Sheffield Are the autoworkers getting everything on their wish list from their strike? Of course not, or it wouldn’t be collective bargaining, but without a doubt the UAW, their union, is making some very good deals and achieving a good chunk of what they needed. Tentative agreements have now been reached with both Ford and Stellantis, and the terms are solid. Reports indicate that they are also very close to a deal with General Motors, so barring something unusual and unforeseen, it’s a safe time to throw out some accolades along with some warnings, and look at what we’re learning from their great work.
Looking first at the agreements, they seem solid. Wage increases in the 25% neighborhood over four-year contracts with some cost-of-living triggers pays the workers back for their time on the streets. They have also gotten better bumps at the bottom, reducing the distance in the former tiers and nice guarantees at the top skilled positions, where workers are often the most senior and hardest to please. Importantly, they managed in both cases to save some plants and move some battery and other EV work under their master agreements only requiring a card check accretion. A hike to 10% on the pension contribution is also huge. They didn’t get all of the electric vehicle work or some of the joint ventures. There are probably more details worth discussion, but the package from the early reports seems excellent.
Saying that the strike was important isn’t enough of an answer, because they have struck before and not done as well. This time they developed a bargaining and strike strategy on their objectives that put the companies on the defensive and kept them there. Although some saw it as controversial, the us-against-them, workers-against-fat cats, inequality arguments were excellent communications framing at times when these companies were making billions, no matter how much handwringing they were doing about future changes in the industry. The leadership beat the drum on class differences which resonated with the public and somehow surprised the companies and kept them wrong footed.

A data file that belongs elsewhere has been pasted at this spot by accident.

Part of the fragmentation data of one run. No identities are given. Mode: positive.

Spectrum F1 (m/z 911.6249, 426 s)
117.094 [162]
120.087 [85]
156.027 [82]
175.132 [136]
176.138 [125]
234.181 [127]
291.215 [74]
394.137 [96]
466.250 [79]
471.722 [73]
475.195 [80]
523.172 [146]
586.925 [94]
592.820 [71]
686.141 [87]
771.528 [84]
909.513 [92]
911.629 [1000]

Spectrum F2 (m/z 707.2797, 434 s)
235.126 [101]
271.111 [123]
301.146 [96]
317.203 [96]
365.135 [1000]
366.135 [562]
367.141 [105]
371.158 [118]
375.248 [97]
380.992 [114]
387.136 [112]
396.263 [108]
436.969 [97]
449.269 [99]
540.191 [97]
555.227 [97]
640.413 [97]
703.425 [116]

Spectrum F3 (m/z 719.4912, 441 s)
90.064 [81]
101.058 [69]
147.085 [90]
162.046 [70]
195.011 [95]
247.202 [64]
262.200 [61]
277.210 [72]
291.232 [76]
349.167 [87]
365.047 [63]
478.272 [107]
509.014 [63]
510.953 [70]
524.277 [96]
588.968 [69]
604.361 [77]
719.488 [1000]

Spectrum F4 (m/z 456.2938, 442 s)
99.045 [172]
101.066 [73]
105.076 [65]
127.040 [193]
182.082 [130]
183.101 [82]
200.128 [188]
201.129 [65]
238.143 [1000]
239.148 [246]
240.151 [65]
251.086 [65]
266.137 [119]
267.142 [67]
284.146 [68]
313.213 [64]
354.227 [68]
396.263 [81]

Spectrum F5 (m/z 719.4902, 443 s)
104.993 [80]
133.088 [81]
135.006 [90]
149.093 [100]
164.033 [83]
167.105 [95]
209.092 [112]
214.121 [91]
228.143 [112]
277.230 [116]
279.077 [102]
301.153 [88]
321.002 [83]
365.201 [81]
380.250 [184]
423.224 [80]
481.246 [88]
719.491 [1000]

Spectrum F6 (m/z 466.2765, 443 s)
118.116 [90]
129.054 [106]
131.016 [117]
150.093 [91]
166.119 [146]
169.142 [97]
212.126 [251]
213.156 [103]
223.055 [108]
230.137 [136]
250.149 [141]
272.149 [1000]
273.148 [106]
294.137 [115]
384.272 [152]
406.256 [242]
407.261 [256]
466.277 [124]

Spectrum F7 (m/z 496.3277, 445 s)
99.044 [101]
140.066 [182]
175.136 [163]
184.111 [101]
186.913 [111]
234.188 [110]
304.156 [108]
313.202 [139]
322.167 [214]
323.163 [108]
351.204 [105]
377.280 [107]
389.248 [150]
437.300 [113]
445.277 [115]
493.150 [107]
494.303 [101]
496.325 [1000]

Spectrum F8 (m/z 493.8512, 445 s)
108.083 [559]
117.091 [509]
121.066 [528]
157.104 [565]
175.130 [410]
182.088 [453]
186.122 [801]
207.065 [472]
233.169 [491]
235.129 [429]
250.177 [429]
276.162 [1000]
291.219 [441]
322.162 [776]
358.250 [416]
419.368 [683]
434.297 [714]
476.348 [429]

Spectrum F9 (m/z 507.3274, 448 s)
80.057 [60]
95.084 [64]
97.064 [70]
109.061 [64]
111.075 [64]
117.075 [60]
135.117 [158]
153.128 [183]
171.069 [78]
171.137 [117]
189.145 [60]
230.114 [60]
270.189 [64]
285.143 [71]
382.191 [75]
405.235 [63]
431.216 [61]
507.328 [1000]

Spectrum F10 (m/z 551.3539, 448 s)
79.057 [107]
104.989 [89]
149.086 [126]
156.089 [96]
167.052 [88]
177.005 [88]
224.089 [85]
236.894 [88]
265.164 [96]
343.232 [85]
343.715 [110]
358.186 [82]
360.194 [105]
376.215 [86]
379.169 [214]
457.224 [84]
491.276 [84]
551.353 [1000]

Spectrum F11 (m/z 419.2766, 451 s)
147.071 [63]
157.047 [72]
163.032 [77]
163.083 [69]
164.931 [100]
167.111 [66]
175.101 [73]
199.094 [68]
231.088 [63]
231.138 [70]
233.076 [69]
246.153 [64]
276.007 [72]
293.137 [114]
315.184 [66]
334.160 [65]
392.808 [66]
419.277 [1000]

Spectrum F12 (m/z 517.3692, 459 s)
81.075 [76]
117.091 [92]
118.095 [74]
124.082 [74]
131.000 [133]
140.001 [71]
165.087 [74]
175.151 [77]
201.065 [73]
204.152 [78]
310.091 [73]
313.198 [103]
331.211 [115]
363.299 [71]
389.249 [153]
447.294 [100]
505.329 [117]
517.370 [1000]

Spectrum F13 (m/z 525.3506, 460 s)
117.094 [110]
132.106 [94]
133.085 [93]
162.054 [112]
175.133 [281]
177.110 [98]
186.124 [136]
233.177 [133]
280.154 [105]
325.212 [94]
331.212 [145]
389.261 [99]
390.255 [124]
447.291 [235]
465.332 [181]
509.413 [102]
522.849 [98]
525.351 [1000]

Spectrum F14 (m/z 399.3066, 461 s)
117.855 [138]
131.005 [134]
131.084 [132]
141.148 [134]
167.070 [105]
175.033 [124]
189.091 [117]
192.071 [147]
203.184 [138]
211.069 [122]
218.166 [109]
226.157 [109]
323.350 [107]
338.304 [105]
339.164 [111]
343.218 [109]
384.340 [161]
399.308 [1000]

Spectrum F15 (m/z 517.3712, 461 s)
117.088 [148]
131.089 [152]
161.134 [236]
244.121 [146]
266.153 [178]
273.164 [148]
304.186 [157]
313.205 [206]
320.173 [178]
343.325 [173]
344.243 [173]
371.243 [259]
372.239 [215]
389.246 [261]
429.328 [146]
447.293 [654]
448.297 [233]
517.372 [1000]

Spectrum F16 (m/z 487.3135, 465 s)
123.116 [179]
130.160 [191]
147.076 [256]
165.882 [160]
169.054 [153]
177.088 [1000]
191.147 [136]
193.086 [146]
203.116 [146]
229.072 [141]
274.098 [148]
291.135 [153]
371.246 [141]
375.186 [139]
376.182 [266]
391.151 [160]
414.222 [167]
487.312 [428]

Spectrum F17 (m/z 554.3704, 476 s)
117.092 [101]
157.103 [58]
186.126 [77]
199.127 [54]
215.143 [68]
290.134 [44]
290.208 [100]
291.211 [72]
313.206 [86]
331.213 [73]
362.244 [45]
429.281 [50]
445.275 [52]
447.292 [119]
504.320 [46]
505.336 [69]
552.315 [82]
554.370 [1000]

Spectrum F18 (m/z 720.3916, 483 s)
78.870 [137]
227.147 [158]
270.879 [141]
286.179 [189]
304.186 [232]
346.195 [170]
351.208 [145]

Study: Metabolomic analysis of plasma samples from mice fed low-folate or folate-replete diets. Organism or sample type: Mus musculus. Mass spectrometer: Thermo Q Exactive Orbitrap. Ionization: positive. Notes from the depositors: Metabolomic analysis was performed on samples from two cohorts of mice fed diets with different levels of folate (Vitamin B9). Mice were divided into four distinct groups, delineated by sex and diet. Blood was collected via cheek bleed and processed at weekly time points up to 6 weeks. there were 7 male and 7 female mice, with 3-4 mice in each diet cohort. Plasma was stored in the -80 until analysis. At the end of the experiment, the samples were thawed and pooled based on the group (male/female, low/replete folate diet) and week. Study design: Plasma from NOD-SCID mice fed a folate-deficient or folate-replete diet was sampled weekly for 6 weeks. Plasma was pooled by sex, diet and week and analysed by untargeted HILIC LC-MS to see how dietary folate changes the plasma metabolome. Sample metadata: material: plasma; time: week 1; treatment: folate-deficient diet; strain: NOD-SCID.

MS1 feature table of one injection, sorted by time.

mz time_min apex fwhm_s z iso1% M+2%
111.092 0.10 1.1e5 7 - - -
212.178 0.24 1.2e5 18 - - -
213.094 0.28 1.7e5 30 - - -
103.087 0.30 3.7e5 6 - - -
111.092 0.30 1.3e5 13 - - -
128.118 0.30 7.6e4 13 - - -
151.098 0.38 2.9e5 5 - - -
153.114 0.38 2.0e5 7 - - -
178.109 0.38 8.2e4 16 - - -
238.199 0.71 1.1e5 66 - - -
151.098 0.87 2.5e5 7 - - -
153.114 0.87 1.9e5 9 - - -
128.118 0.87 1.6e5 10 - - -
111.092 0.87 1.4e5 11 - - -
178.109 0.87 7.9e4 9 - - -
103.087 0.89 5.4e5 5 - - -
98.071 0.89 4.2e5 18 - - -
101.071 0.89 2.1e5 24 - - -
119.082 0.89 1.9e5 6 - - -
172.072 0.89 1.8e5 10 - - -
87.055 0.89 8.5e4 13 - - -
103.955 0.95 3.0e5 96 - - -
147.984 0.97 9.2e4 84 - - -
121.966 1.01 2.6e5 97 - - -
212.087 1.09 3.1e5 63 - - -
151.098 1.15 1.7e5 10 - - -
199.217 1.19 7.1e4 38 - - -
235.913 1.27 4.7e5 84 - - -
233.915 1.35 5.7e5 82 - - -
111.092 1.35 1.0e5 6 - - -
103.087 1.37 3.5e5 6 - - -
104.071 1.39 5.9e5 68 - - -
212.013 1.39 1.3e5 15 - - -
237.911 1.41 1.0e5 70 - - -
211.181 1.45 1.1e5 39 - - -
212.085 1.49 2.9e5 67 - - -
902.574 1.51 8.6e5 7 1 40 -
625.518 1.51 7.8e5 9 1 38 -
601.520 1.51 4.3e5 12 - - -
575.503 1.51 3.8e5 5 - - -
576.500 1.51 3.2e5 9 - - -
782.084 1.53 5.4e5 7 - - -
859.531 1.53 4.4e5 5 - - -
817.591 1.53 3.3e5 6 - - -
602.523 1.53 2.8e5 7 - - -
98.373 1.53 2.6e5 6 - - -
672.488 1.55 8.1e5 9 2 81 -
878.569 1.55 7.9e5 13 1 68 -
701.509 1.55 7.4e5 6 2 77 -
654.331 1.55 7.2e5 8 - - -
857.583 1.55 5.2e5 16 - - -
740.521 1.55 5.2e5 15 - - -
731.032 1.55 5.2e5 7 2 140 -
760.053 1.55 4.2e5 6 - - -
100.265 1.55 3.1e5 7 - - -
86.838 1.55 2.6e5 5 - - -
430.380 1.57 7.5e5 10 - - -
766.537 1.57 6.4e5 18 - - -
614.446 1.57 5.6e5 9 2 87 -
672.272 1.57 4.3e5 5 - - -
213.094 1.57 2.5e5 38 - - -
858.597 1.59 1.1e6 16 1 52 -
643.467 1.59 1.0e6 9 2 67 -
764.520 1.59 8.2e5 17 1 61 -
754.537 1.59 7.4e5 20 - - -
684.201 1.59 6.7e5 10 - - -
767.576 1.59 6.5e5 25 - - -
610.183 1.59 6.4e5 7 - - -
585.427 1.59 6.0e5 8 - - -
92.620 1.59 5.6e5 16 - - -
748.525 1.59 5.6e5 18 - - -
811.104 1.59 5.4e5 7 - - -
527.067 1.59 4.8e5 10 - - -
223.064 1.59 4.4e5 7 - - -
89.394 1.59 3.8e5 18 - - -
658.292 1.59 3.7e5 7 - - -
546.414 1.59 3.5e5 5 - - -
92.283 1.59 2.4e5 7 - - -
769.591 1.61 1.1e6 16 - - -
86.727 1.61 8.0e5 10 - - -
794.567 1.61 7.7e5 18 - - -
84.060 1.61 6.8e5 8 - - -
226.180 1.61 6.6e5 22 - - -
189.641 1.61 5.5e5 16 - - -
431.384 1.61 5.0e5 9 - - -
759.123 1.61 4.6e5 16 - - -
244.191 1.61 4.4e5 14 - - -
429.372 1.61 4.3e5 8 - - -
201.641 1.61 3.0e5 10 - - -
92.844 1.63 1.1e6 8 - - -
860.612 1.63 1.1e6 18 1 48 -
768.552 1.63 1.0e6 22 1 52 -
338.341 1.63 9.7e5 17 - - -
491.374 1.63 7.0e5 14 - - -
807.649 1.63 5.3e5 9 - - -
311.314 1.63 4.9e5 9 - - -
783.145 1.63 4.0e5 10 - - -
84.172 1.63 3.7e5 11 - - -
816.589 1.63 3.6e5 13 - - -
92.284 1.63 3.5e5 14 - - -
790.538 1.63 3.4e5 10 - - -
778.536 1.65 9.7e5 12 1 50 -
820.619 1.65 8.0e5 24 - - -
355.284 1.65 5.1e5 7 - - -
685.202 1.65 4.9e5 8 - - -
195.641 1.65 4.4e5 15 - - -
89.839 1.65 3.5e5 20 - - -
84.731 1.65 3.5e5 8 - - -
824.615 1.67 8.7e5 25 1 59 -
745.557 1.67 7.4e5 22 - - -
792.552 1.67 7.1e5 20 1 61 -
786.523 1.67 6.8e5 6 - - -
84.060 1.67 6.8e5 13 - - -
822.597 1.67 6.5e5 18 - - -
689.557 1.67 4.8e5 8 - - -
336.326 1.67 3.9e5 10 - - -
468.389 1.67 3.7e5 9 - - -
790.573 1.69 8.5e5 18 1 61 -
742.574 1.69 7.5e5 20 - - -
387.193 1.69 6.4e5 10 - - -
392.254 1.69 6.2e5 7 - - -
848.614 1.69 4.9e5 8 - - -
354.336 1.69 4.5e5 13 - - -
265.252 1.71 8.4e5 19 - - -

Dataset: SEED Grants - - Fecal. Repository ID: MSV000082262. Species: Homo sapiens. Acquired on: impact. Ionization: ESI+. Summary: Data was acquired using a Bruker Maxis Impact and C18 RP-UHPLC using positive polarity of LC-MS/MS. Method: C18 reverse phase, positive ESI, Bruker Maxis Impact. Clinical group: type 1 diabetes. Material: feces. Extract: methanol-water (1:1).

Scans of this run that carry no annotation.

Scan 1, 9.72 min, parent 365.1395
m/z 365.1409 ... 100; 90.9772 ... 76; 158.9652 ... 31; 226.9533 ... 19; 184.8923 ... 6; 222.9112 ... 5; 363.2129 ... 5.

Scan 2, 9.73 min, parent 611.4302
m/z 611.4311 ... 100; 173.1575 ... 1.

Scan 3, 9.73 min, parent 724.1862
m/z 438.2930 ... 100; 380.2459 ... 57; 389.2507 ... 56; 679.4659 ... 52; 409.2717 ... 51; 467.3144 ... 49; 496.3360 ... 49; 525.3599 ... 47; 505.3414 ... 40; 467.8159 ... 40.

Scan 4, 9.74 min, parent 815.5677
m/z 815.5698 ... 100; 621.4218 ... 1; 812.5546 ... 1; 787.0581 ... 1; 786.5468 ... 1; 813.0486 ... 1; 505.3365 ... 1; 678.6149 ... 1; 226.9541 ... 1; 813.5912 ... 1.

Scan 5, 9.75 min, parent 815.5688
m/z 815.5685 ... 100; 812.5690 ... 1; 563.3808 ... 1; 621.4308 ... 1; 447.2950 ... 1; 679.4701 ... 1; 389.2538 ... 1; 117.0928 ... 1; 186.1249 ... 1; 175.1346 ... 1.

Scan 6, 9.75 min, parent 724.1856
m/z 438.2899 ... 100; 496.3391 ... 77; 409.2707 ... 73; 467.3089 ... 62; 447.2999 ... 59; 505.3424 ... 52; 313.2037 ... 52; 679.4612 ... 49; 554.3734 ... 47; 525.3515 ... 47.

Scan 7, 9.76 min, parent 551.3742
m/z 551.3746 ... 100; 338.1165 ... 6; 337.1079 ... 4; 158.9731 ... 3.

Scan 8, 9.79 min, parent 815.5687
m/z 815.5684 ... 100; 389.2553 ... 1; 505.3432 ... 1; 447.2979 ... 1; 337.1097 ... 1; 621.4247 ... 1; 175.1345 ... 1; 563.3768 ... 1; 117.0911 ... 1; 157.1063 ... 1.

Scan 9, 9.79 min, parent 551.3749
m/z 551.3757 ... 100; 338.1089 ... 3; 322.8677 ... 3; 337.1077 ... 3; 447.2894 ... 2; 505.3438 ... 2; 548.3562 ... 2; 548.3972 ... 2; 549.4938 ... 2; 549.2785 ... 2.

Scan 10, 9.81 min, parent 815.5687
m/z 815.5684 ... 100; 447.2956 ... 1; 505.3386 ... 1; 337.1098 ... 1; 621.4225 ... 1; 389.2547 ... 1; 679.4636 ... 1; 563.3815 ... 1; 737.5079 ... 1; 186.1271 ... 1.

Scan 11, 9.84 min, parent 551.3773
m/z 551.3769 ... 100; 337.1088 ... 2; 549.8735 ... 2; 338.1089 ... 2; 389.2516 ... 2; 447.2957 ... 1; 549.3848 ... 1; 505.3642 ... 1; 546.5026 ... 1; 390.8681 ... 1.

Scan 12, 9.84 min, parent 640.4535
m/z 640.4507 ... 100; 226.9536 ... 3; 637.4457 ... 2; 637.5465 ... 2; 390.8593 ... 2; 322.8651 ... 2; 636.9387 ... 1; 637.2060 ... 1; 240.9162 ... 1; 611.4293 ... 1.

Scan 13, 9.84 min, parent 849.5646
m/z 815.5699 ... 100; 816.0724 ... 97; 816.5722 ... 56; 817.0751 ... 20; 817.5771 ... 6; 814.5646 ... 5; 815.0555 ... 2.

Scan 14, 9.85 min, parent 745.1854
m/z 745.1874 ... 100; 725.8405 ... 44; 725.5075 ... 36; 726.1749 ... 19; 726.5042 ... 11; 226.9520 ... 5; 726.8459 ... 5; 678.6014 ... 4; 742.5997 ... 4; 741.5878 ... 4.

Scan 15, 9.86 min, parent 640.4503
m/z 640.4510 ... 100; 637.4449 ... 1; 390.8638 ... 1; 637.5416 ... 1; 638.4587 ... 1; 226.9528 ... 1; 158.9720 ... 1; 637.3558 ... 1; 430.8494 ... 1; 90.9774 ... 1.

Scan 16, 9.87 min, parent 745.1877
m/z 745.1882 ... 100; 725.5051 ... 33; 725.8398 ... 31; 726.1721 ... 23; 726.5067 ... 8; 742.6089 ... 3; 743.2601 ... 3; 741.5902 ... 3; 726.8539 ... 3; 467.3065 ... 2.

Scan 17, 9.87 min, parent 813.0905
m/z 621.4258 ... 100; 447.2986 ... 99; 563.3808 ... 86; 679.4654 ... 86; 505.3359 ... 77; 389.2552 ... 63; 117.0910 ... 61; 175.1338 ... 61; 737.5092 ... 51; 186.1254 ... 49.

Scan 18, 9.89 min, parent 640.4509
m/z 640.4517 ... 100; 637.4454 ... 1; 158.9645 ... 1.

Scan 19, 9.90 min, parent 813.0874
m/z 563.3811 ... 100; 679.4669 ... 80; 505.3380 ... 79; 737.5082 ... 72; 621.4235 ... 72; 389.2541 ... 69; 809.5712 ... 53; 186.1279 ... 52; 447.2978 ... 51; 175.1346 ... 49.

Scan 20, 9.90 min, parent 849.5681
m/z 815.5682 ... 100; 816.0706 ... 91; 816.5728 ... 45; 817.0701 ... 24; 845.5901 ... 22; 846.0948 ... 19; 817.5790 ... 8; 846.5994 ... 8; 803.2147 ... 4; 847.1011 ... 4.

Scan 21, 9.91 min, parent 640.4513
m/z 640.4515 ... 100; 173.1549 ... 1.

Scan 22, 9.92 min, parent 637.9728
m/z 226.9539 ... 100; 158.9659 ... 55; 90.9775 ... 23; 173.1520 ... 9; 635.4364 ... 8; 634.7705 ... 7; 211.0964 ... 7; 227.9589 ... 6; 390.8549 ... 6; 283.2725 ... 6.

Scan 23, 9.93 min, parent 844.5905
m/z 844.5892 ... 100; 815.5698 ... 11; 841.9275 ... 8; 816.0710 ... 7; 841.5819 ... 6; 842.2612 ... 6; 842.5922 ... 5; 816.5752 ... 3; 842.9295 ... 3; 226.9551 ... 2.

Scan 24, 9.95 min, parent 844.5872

As good as the strategy was, the tactics were even better. Hitting all three companies at once and turning the heat up and down from strategic plant to plant hit the companies where they hurt, and kept the workers fired up, ready, and engaged. The union was always able to stay on the offensive. With GM the last holdout, even with almost constant negotiations over the weekend, normally unions would turn down the heat to signal to the company good faith and the value of closure. Instead, the UAW responded by calling another critical plant out on the street to put a sharper edge to GM’s neck to get it done now. Hats off for a set of brilliant tactics, well executed by a united membership.
The other key ingredient that has to be recognized was the fact that there was new leadership in Shawn Fain. Only in office the last six months since March and elected narrowly in an upset victory over the previous incumbent after years of leadership scandal, Fain had something to prove. Additionally, because this was the first UAW election where membership voted directly rather than through delegates, membership had to be served and entrenched relationships between veteran representatives and the companies had little value. All of that made it easier for Biden to hit the picket line and embrace the strikers, and that counted for a lot as well, since the companies knew the government would not lean on the union to settle. Democracy matters in unions and this should be part of the lesson for both members and leaders. More of this could revive the entire labor movement.
Fain is claiming he is more committed to organizing now and that these contracts will shrink the differentials in wages and therefore car prices. That’s not usually the case actually, even if it’s good to hear. On the other hand, aggressive, democratic leadership and smart strategy and tactics might convince nonunion workers that this is something for them.
Altogether this propels the UAW back to the forefront of the labor movement, bringing hope to us all.